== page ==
I go twice weekly to drop-in meditation at the Centro Budismo here in Mexico City. Today for some reason there was a significantly larger number of people in attendance, many of them new. At one end of the room there is a small altar with a statue, small plants, candles and incense pot. Someone will usually light incense and make a small incantation of some sort before the meditation begins, but this is never really a group thing. I have never really cared much for these alter things, they smack too much of iconography, idol worship, what have you. For me the perfect meditation space is one that is completely empty and quiet. But to each their own.
In any event, just before the meditation was to begin with everyone in their places, one of the new participants (a woman in her late 40s I would imagine) wanted to ask the group leader a question.
Motioning to the alter, she asked if we were going to learn to pray. The leader was a little confused and asked if she meant “meditate” instead. She said no, she wanted to learn to pray in the correct way, in theÂ BuddhistÂ way, here in the center. The leader said that while there were certainly structured ways to show respect at the alter (pray, in her parlance) that this was a session devoted to meditation, and we would be practicing that instead. She nodded, and we proceeded with the meditation.
When I left, I began having flashbacks to all sorts of experiencesÂ I had while in India . They say there are many paths to yoga, a word which means nothing other than union. A union of mind, body and spirit, a connection to the divine or an understanding of the nature of existence and being at peace with it. For some, the path involves intense study and philosophy. For others the path to that experience is more physical and moreÂ visceral, using the physical forms that we are familiar with in the west, such as asanas and meditation, to achieve this union. For others the path of service and helping others is what brings them in touch with the universe. And for some, it is in devotion and prayer.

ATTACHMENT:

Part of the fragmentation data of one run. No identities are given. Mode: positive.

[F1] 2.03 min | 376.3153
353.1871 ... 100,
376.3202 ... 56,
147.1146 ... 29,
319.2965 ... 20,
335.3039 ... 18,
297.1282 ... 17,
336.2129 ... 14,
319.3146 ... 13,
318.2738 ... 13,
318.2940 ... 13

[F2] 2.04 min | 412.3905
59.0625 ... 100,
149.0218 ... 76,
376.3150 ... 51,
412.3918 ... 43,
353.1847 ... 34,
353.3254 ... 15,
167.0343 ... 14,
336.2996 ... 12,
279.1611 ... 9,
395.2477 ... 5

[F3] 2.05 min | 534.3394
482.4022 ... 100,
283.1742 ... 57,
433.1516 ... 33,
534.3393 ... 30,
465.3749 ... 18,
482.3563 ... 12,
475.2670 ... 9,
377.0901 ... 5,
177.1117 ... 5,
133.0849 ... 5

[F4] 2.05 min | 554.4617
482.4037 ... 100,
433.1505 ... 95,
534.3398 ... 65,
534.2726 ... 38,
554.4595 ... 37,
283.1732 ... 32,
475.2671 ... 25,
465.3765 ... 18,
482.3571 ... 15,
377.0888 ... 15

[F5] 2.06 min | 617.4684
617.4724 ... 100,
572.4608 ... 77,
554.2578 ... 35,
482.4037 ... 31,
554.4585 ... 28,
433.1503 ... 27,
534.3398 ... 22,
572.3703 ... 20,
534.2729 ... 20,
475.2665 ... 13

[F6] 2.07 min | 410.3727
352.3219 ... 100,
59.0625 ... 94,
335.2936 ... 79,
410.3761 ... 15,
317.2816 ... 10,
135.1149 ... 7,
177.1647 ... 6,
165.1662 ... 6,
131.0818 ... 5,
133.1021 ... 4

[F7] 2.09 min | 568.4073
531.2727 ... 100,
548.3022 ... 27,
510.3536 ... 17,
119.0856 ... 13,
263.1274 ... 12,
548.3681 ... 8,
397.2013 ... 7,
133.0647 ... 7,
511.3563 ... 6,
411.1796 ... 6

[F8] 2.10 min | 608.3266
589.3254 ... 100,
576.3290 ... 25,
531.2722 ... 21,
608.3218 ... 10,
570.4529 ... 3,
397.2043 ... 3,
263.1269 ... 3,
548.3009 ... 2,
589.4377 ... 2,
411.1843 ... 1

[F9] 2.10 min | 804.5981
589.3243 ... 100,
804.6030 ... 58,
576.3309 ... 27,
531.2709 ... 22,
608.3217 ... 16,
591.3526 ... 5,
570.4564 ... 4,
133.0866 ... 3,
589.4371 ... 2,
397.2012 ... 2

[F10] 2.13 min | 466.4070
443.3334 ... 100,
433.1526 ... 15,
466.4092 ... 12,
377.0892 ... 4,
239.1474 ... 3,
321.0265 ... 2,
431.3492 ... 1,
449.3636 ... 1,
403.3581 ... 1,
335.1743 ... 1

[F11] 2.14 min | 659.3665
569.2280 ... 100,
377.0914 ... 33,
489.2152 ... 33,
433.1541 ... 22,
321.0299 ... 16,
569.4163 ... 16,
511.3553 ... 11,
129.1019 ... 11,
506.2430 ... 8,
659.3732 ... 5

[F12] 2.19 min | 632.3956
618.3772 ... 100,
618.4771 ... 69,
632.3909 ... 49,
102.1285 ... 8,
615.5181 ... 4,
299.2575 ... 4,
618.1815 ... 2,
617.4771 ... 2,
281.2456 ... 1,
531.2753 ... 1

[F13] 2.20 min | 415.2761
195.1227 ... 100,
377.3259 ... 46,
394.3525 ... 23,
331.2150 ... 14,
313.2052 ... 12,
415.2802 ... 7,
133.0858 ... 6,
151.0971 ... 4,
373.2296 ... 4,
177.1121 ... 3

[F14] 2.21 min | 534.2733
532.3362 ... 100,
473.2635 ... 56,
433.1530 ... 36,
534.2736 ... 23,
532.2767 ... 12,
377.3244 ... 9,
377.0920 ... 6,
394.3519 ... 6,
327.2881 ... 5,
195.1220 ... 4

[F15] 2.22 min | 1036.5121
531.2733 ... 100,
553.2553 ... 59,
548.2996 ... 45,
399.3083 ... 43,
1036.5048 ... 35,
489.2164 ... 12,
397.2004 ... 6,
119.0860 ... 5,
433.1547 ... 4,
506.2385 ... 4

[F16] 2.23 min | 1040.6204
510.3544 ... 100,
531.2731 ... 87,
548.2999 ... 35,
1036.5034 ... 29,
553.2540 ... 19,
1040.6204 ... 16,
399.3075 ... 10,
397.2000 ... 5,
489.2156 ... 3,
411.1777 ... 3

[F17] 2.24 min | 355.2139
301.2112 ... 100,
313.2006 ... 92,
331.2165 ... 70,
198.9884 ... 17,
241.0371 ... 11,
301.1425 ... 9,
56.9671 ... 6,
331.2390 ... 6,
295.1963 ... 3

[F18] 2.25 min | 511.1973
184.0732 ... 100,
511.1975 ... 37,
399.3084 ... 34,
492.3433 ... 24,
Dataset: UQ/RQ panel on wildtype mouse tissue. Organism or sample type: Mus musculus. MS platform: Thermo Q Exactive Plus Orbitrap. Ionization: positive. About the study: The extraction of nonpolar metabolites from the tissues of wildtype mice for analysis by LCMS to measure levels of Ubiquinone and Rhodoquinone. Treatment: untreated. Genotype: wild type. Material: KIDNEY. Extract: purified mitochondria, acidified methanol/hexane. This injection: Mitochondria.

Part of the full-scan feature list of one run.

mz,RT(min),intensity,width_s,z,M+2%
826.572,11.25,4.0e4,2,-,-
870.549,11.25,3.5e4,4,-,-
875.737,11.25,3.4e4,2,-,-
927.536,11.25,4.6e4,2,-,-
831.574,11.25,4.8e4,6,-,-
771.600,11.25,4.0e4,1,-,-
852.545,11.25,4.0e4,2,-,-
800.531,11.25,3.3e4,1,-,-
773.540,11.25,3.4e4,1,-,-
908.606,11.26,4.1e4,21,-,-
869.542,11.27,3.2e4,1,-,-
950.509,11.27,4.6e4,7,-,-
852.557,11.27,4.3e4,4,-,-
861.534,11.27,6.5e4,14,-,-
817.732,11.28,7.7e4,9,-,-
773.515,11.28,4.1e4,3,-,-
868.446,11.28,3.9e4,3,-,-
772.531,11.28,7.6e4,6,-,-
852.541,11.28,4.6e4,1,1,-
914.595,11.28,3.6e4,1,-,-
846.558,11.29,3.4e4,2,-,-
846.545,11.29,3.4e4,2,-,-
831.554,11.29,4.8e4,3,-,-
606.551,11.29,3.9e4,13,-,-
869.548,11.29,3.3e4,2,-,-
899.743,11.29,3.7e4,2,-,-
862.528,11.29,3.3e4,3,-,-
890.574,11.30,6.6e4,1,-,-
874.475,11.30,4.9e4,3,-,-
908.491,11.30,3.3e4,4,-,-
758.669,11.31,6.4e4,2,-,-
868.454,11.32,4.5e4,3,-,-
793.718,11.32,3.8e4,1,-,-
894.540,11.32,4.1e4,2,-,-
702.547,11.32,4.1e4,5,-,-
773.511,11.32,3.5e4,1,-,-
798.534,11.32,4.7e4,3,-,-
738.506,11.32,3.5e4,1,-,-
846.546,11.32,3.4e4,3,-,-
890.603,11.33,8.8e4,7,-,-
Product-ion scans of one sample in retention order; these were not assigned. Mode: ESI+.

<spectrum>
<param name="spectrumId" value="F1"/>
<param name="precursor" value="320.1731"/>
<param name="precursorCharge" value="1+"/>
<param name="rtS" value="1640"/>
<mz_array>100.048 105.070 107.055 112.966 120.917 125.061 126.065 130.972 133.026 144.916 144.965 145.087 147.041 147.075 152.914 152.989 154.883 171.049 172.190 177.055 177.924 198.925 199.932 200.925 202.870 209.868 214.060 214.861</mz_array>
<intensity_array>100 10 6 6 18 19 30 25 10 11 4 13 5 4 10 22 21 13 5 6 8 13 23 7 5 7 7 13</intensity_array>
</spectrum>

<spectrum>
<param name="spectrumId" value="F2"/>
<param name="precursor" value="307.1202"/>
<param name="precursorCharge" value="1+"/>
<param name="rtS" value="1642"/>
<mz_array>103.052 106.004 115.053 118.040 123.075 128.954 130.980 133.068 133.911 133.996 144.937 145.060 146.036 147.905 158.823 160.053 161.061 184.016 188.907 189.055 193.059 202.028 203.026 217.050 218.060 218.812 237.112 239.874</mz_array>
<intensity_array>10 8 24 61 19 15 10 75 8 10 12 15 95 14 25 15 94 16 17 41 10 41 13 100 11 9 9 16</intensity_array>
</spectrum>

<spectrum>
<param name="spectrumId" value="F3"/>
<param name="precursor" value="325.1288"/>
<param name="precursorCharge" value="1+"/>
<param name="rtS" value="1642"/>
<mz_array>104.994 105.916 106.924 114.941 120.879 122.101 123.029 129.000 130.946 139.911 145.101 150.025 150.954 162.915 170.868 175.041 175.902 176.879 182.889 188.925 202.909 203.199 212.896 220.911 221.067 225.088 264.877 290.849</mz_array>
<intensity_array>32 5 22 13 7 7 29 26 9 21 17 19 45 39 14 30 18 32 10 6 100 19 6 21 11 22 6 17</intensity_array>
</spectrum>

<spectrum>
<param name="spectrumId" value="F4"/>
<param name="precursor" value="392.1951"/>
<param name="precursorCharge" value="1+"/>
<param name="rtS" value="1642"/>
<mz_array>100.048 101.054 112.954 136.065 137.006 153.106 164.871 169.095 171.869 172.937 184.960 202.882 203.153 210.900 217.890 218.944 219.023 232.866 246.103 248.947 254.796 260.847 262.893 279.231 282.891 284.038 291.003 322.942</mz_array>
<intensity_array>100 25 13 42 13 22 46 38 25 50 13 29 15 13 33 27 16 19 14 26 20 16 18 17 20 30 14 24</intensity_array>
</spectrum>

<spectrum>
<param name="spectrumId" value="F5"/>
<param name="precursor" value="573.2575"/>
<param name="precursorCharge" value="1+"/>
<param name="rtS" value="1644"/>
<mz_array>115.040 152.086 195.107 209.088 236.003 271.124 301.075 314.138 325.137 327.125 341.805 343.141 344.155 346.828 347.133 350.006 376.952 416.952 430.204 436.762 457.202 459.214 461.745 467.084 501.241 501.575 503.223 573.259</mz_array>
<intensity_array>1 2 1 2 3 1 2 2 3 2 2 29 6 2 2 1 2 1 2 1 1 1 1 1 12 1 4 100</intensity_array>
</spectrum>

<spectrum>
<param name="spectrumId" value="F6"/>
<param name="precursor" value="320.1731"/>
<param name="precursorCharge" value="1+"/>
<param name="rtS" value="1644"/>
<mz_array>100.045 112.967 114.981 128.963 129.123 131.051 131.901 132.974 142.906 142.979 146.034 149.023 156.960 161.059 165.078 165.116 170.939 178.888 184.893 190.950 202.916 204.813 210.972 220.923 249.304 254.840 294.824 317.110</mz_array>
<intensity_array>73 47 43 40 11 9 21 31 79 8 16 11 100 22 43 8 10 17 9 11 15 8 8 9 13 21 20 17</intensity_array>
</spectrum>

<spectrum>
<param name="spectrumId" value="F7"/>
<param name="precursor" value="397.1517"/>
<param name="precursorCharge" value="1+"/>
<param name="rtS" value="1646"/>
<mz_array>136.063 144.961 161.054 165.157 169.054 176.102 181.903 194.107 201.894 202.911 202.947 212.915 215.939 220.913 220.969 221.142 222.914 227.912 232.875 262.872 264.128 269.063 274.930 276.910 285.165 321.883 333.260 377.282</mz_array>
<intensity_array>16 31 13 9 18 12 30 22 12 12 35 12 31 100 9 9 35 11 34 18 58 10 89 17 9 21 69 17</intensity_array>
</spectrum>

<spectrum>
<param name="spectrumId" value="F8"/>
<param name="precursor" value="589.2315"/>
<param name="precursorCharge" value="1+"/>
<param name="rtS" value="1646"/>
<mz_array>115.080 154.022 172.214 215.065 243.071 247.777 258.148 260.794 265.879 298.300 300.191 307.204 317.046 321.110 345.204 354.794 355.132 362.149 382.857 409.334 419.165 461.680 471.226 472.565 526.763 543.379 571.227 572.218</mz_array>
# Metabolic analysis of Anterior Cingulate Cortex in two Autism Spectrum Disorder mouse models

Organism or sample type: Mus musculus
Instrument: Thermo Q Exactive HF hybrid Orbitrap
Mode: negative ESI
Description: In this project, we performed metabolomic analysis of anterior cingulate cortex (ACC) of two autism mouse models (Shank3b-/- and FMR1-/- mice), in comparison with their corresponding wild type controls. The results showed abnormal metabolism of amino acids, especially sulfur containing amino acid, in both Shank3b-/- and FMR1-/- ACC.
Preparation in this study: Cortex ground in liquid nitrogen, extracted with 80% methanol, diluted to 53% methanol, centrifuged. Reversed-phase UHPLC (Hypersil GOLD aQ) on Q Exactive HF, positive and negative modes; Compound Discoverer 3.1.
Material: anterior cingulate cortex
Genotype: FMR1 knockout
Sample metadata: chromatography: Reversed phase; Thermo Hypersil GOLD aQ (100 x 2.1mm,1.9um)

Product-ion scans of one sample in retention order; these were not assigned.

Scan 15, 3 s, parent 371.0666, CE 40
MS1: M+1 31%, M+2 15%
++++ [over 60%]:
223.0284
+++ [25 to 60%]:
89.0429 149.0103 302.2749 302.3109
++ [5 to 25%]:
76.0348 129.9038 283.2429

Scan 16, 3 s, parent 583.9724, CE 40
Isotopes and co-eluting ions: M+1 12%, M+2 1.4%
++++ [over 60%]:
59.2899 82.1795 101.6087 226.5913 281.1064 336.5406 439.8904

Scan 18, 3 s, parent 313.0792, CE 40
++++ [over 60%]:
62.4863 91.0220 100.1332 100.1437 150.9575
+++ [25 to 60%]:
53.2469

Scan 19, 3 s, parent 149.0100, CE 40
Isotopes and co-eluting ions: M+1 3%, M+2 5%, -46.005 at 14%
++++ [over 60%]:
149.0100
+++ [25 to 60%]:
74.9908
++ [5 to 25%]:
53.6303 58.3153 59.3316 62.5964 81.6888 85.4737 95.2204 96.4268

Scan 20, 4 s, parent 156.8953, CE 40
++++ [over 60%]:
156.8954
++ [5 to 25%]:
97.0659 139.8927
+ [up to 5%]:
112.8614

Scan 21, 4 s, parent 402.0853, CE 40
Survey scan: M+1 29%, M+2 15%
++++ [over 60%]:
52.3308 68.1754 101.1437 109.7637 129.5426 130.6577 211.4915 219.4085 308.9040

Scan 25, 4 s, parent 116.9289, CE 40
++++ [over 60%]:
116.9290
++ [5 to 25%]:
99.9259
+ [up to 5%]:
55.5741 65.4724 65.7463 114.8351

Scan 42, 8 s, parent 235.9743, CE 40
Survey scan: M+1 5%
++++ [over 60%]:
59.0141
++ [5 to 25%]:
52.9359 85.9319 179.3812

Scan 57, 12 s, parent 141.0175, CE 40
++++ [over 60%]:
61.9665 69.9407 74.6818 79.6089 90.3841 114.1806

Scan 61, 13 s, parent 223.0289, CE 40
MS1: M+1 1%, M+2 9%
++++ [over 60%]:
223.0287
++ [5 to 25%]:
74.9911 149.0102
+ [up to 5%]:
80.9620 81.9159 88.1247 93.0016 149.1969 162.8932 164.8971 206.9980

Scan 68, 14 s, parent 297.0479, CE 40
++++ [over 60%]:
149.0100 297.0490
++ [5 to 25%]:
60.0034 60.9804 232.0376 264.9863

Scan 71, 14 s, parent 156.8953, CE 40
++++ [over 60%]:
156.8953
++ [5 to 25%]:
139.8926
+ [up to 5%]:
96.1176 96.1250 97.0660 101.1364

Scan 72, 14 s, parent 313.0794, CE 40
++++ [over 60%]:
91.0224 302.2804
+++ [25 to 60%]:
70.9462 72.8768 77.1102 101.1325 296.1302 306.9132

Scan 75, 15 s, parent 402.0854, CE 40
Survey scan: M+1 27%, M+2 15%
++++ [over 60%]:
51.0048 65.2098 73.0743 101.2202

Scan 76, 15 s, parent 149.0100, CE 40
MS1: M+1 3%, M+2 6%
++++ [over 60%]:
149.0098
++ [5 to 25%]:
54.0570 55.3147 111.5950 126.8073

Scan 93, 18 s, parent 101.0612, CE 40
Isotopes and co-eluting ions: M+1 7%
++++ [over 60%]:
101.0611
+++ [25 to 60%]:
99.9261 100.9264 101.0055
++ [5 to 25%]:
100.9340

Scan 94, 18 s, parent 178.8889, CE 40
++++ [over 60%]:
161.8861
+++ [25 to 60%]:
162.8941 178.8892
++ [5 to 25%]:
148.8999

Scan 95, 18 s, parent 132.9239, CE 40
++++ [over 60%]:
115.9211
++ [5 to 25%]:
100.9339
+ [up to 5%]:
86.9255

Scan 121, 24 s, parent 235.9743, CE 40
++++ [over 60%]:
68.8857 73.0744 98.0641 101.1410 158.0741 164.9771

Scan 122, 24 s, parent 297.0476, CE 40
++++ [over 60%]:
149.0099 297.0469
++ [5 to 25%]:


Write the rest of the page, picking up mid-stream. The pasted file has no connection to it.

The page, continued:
I have never been a prayer person, and I doubt that I will ever be. The very idea of focusing on some sort of idol or image and praying to it takes me far away indeed from any trancending experience. It is too physical, there is too much earthy baggage. I tend to do better connecting to an abstract, formless universe where everything everywhere is of equal weight, at least spiritually. I don’t believe in a diety of any sort. All existence is equally holy, and there is little use for me personally in the idea of god.
That said, I can totally understand how for other people the idea of prayer and connecting with a diety might be their way to peace. And in some ways prayer can be very much like meditation in practice, though the focus is different. I was fascinated by this woman in the meditation though, who felt she was there for that kind of experience. That for her, with whatever background or upbringing she had, prayer was the path, and the thing she was most interested in.
Interestingly, the more time I have spent in Mexico, the more similarities I have come to see between the Catholic imagery and iconography in the churches and cathedralsÂ hereÂ and the iconography and worship of Hindu deities in India. Both religions have large sets of figures to worship. Both have rather vibrant physical representations of these figures. And both have imbued each of these dieties (or saints) with specific powers or areas of influence. Both religions encourage praying to specific figures for specific purposes. The more I look atÂ Catholicism, (especially as practiced in this part of the world) the less I see it having anything to do with monotheism. Everything is an aspect of the divine I suppose, just like so many of the Hindu gods are ultimatelyÂ traceableÂ to a single spiritual force known as Brahman.